The UK's first for-profit private company to gain the power to award its own degrees, BPP College, is to offer a two-year law degree alongside a standard three-year course.
BPP, which reflects growing interest in two-year degrees across the sector, will run the course from 2009-10. It is expected to charge in the region of £10,000, although it has not set its prices.
Peter Crisp, dean of BPP Law School, said: "We think mature students will find the accelerated programme very attractive. It's not suitable for all students as it will require a lot of focus and discipline."
He added: "We are not trying to compete for the 19-year-old school-leaver market. We want mature individuals who missed out on higher education earlier in life and have made a clear commitment to becoming a lawyer."
He pointed to the success of the University of Buckingham, a private institution that has been squeezing the academic content of a three-year degree into two years for decades.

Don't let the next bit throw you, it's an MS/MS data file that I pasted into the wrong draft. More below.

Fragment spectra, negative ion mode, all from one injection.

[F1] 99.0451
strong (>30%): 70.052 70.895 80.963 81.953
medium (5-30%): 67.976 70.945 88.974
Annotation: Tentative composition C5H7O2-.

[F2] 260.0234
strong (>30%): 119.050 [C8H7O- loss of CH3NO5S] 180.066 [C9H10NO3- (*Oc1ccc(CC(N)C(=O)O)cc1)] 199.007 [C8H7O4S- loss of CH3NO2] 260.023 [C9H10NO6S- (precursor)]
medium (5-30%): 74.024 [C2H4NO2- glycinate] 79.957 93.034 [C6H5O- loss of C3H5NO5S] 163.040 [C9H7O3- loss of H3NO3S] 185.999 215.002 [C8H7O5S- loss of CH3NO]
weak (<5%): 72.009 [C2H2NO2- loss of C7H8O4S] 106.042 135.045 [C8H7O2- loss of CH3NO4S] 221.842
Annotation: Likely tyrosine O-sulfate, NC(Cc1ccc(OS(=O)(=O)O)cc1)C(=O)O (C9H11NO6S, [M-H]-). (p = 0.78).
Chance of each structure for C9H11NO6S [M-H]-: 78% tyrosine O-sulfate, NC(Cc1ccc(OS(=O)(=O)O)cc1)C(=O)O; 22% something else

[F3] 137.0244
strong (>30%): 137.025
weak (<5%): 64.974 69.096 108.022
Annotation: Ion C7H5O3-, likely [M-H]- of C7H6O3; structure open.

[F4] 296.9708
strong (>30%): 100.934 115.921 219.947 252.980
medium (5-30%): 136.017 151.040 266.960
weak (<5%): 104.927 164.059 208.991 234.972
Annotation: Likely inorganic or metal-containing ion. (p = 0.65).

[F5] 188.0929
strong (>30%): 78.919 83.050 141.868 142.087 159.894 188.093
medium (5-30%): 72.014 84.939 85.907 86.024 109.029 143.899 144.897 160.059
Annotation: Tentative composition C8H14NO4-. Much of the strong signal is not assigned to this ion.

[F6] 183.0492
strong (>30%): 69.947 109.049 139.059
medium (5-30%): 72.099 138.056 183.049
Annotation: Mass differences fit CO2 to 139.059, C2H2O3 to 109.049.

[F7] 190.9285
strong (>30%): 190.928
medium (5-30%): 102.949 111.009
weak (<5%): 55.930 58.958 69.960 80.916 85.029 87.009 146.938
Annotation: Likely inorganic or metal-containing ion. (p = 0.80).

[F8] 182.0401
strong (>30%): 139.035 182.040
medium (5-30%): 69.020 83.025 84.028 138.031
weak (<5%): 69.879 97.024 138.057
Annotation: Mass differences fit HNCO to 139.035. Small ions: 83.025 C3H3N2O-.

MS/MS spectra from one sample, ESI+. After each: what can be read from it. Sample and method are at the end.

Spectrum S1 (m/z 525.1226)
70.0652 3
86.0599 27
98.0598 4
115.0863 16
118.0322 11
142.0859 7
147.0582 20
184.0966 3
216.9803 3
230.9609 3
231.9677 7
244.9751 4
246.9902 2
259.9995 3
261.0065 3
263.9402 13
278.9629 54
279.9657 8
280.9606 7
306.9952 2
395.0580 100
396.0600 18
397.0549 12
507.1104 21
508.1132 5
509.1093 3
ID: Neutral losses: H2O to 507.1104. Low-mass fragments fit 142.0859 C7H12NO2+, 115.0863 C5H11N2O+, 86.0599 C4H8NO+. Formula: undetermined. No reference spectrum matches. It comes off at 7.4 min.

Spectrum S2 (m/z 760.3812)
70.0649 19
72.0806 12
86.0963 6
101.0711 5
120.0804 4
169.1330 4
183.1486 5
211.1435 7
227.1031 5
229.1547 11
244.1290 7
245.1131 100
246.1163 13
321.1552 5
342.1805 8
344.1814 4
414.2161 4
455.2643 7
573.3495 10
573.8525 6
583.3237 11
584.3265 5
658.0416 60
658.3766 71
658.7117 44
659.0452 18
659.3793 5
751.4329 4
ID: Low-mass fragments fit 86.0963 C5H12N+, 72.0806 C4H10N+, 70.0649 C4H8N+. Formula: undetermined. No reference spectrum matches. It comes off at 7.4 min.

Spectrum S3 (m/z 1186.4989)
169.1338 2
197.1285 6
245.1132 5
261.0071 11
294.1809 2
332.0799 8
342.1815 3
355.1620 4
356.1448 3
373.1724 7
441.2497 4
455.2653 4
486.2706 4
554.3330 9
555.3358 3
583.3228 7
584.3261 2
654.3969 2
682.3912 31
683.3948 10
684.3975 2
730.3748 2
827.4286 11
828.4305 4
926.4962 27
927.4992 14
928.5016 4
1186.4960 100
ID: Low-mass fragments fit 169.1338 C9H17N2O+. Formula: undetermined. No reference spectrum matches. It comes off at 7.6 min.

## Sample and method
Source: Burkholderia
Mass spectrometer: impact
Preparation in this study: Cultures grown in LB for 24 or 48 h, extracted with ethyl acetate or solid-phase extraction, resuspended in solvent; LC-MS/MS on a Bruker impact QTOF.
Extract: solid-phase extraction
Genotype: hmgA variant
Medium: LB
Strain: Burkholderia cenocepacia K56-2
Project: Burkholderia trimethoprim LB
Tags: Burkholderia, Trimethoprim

Like Buckingham, BPP will not distinguish between British and overseas students in terms of fees.
David Palfreyman, director of the Universities and Colleges Education Law Network, said: "It will be very interesting to see how the market responds to this offer.
"Students could be looking at two years for £10,000 as opposed to £6,000-7,000 for a three-year degree at a Russell Group institution. How will universities price the undergraduate in a genuine higher education marketplace?"
Two-year degrees are being trialled at other universities: Staffordshire University, Derby University, Leeds Metropolitan University, University of Northampton and The Medway Partnership in Kent.
The scheme, which has cash from the Higher Education Funding Council's strategic development fund, has been extended to Gloucestershire University and the University of Plymouth for the 2008-09 academic year.